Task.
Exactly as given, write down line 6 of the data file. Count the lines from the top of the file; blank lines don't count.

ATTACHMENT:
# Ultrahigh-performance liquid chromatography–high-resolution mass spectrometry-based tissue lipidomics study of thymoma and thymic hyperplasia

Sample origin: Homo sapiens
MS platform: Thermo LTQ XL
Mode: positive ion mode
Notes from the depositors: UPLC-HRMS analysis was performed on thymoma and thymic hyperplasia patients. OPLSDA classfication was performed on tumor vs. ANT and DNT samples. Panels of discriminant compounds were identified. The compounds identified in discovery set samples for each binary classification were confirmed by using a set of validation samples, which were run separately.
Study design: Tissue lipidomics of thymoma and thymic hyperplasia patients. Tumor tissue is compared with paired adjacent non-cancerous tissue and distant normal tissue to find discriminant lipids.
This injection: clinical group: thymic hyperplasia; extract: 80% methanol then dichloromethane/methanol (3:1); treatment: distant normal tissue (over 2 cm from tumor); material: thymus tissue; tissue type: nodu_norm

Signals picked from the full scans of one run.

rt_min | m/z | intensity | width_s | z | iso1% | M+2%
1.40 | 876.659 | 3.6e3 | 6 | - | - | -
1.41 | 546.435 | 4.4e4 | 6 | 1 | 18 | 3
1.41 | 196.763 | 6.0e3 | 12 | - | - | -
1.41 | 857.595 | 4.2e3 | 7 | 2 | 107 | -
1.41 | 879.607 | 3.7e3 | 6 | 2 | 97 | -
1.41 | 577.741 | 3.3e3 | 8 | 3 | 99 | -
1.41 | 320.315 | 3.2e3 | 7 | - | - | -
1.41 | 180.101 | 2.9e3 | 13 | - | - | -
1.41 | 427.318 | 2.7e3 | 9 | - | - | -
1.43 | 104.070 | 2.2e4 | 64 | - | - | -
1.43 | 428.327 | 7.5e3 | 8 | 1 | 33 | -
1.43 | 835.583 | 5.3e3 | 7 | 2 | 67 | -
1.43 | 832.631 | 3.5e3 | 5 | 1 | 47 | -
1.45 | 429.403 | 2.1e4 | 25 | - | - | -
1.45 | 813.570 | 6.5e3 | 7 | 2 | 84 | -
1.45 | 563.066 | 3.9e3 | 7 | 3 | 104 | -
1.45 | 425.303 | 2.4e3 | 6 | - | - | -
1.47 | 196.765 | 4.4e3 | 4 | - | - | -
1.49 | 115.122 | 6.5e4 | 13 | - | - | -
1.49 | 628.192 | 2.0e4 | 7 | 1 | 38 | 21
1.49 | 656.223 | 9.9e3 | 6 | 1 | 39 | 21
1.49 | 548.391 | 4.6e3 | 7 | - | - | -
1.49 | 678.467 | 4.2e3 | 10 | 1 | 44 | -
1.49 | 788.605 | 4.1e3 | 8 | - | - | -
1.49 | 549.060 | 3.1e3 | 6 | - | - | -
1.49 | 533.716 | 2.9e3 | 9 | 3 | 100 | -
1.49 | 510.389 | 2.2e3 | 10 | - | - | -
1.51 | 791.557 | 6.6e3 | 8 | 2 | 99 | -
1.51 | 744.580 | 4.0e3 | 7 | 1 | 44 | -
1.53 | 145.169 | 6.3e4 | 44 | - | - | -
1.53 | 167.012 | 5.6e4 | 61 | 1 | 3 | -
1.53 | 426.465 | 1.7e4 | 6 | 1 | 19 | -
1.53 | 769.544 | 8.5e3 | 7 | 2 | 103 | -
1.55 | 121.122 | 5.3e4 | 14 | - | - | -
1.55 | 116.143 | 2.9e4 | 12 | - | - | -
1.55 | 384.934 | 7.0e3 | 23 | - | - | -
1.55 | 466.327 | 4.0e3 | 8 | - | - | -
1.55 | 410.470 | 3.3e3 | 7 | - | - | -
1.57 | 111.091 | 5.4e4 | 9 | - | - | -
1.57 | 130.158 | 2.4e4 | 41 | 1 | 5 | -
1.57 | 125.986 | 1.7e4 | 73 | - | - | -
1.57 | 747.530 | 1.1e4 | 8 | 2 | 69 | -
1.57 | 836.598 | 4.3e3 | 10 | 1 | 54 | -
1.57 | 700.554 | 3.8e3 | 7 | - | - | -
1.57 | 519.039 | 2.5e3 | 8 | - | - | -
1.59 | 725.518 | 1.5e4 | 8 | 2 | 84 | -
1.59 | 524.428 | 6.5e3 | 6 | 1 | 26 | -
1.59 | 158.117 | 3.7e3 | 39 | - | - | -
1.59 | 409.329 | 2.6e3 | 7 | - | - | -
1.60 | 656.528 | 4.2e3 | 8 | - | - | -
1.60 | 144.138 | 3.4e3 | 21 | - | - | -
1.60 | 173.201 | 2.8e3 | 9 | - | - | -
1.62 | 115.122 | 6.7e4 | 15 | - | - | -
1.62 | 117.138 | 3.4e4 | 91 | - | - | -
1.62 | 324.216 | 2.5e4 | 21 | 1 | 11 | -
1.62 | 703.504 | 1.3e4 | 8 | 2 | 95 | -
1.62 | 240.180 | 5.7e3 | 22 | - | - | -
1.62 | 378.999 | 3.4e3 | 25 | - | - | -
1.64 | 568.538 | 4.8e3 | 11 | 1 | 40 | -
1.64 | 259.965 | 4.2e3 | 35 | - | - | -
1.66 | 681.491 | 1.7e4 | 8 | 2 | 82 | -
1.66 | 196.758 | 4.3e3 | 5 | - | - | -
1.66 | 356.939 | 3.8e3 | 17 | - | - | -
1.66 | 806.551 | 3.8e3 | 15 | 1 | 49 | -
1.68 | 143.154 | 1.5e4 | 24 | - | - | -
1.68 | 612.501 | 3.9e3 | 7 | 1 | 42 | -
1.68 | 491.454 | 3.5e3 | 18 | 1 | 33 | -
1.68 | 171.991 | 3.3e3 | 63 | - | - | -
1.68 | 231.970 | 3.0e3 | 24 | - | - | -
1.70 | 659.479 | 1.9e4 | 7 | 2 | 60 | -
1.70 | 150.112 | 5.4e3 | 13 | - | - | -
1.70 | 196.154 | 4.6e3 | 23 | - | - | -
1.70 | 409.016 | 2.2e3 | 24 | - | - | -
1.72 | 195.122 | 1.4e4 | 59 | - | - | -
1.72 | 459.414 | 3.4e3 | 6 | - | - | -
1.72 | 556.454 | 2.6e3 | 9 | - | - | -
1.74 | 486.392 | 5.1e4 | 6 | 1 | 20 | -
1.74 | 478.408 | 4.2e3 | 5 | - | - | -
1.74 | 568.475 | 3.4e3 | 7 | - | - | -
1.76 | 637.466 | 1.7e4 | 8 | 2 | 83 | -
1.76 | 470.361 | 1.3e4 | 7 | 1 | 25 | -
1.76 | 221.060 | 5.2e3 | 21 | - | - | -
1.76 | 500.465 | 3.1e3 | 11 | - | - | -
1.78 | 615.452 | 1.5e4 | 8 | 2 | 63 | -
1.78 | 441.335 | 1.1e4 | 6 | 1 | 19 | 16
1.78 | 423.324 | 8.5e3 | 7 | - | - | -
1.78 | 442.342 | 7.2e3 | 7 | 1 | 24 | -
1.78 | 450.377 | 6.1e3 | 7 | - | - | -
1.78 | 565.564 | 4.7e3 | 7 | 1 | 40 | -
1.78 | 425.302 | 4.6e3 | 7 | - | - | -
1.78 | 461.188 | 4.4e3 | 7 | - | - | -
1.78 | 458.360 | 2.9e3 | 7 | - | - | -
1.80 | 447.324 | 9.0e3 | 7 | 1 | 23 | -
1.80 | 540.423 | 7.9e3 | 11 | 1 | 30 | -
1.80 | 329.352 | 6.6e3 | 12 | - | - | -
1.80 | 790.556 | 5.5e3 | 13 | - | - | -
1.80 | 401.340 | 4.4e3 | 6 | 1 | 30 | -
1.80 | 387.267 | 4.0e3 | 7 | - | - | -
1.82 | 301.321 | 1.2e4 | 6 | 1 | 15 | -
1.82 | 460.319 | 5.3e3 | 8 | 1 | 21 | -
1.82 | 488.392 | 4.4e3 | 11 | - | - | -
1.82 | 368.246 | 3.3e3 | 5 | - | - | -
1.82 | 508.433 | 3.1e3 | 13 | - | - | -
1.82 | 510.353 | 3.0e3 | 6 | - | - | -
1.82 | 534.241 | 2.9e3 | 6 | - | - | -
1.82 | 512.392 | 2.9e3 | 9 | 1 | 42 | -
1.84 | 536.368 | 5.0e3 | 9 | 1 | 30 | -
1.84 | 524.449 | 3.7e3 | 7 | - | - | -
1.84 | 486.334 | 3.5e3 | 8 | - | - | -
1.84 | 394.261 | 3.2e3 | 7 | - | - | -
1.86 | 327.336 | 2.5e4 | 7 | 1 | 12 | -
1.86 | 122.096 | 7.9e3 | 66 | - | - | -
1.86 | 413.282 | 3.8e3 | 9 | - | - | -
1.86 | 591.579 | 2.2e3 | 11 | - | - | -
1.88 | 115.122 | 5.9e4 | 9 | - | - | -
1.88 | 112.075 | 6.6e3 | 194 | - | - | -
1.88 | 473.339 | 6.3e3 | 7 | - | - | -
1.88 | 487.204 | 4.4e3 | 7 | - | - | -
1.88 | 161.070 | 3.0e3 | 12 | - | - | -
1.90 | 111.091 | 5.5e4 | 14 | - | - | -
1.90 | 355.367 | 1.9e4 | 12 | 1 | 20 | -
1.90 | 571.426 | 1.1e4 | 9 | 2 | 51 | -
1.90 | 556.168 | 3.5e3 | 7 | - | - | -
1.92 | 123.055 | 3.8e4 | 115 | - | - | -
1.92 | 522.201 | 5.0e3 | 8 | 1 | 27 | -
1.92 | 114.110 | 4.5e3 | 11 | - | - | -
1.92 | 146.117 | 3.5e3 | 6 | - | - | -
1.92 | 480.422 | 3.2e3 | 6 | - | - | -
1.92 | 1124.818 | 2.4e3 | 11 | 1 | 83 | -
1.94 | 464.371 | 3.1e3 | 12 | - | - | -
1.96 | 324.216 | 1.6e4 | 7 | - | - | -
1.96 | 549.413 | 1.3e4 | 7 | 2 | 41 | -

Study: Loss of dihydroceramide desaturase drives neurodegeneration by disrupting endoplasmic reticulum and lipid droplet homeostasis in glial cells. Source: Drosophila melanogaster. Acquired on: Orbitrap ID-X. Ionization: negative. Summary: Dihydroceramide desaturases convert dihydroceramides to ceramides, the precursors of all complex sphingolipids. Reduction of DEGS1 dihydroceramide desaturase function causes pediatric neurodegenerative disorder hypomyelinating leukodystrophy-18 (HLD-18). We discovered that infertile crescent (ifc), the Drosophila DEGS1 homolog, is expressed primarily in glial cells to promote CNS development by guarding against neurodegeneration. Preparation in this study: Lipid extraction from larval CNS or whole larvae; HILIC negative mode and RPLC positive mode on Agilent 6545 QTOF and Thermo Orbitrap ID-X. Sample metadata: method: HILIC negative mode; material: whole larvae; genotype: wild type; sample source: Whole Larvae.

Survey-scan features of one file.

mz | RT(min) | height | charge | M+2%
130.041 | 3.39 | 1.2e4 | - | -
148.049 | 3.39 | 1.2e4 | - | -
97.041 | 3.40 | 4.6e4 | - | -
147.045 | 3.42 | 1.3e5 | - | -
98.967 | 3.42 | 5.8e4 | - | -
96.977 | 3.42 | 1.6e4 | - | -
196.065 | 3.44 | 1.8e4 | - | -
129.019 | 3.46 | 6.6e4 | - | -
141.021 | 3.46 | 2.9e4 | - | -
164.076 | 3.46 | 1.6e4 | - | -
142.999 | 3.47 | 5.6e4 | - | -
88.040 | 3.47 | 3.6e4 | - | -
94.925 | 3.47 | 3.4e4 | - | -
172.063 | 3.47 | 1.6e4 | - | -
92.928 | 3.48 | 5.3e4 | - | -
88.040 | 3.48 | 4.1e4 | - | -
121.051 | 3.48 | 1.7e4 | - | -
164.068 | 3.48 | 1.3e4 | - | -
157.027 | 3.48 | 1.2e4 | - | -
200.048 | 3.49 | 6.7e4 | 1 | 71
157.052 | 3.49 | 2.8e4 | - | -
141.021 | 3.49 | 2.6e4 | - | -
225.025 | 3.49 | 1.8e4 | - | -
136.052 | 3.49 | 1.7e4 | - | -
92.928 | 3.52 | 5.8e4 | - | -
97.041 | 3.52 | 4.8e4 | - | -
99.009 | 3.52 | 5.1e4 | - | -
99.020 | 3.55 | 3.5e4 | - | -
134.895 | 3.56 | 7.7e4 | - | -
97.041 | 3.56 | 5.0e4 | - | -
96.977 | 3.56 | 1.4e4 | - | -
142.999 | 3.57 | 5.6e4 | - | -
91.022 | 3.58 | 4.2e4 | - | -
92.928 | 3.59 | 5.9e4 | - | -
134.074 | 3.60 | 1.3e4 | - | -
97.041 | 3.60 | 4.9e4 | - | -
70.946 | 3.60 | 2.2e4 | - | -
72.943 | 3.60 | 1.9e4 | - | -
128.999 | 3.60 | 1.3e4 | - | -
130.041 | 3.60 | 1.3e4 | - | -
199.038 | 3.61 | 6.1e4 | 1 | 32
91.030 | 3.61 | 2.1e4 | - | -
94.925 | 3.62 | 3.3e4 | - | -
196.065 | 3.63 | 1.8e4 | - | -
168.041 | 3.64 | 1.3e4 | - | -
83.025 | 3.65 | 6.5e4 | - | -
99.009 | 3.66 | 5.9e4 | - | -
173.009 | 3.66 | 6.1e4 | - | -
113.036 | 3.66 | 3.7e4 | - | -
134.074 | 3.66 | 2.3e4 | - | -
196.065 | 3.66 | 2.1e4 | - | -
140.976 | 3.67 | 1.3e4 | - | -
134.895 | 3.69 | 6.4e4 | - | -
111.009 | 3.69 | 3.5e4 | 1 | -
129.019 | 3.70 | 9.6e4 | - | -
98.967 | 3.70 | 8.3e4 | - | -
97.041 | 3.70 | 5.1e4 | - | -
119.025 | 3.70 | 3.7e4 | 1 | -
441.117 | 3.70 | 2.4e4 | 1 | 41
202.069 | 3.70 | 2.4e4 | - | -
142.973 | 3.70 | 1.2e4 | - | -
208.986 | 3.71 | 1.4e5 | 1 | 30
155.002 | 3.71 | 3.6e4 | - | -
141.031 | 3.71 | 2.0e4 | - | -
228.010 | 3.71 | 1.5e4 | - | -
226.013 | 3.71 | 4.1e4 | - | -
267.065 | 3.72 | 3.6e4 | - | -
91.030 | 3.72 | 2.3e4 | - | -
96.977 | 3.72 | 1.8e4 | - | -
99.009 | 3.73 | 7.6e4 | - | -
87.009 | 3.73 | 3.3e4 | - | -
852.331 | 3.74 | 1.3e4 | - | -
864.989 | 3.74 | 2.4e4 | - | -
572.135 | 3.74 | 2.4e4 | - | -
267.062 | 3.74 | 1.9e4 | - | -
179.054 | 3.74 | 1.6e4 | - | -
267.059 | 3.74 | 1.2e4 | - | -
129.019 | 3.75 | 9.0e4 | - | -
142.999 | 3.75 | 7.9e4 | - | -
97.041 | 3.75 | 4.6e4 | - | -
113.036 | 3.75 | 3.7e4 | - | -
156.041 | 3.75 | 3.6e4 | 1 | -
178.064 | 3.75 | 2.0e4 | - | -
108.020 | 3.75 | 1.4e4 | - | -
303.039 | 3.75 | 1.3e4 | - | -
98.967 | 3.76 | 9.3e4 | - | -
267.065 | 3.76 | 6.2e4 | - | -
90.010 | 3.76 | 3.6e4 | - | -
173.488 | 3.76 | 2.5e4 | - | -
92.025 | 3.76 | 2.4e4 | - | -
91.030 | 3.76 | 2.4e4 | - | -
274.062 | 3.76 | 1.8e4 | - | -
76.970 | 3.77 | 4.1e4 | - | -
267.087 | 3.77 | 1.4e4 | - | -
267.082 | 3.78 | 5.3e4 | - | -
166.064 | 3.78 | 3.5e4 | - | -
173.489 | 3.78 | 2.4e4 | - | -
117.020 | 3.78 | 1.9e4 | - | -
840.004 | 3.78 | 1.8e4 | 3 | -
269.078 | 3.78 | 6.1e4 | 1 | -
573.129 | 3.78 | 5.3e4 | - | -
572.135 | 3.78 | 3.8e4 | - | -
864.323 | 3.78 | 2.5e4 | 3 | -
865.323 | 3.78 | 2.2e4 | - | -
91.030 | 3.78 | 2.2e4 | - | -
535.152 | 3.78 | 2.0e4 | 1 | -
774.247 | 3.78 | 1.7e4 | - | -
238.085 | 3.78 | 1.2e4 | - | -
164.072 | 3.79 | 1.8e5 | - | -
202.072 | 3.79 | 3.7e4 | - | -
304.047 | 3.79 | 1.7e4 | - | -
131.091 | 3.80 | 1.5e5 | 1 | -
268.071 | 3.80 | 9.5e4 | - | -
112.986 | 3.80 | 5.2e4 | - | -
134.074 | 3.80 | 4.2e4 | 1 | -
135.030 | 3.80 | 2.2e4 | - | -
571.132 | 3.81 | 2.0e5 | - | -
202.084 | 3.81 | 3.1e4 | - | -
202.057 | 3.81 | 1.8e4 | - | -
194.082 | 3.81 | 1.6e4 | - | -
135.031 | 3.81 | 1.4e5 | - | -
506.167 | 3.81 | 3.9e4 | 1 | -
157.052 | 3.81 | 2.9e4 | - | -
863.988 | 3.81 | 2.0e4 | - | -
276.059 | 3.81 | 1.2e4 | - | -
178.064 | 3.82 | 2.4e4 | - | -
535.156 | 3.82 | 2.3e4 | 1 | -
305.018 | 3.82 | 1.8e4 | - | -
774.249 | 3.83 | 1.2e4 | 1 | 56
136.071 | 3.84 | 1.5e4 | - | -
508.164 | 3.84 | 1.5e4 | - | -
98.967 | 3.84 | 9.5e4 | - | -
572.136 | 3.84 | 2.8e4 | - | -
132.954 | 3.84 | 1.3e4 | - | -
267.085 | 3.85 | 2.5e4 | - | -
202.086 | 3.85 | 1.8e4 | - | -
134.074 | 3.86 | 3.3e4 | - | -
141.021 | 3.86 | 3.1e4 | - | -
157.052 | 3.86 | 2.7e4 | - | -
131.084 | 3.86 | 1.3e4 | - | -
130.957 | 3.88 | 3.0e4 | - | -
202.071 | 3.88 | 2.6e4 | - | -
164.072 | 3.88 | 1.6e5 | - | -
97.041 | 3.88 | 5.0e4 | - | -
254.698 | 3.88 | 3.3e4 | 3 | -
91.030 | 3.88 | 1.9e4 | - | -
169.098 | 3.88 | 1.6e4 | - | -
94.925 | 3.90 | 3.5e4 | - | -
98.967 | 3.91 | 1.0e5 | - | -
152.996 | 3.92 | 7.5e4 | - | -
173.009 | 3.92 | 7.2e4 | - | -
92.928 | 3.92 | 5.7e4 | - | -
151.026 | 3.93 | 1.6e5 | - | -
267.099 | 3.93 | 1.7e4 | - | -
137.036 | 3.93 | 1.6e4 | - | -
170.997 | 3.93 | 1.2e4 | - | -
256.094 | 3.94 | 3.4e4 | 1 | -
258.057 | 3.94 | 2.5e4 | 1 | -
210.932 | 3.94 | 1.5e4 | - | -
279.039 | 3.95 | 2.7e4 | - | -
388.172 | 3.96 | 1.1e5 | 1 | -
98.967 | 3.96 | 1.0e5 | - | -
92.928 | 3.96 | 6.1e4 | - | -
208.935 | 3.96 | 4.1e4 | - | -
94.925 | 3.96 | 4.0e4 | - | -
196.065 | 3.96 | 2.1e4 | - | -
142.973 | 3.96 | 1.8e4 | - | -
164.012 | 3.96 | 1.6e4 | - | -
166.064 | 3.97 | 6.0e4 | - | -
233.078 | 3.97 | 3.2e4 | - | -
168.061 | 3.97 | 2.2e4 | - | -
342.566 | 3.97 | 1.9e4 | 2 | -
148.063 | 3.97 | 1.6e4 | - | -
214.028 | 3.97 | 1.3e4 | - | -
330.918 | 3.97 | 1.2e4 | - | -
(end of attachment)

Study design: Tissue lipidomics of thymoma and thymic hyperplasia patients. Tumor tissue is compared with paired adjacent non-cancerous tissue and distant normal tissue to find discriminant lipids.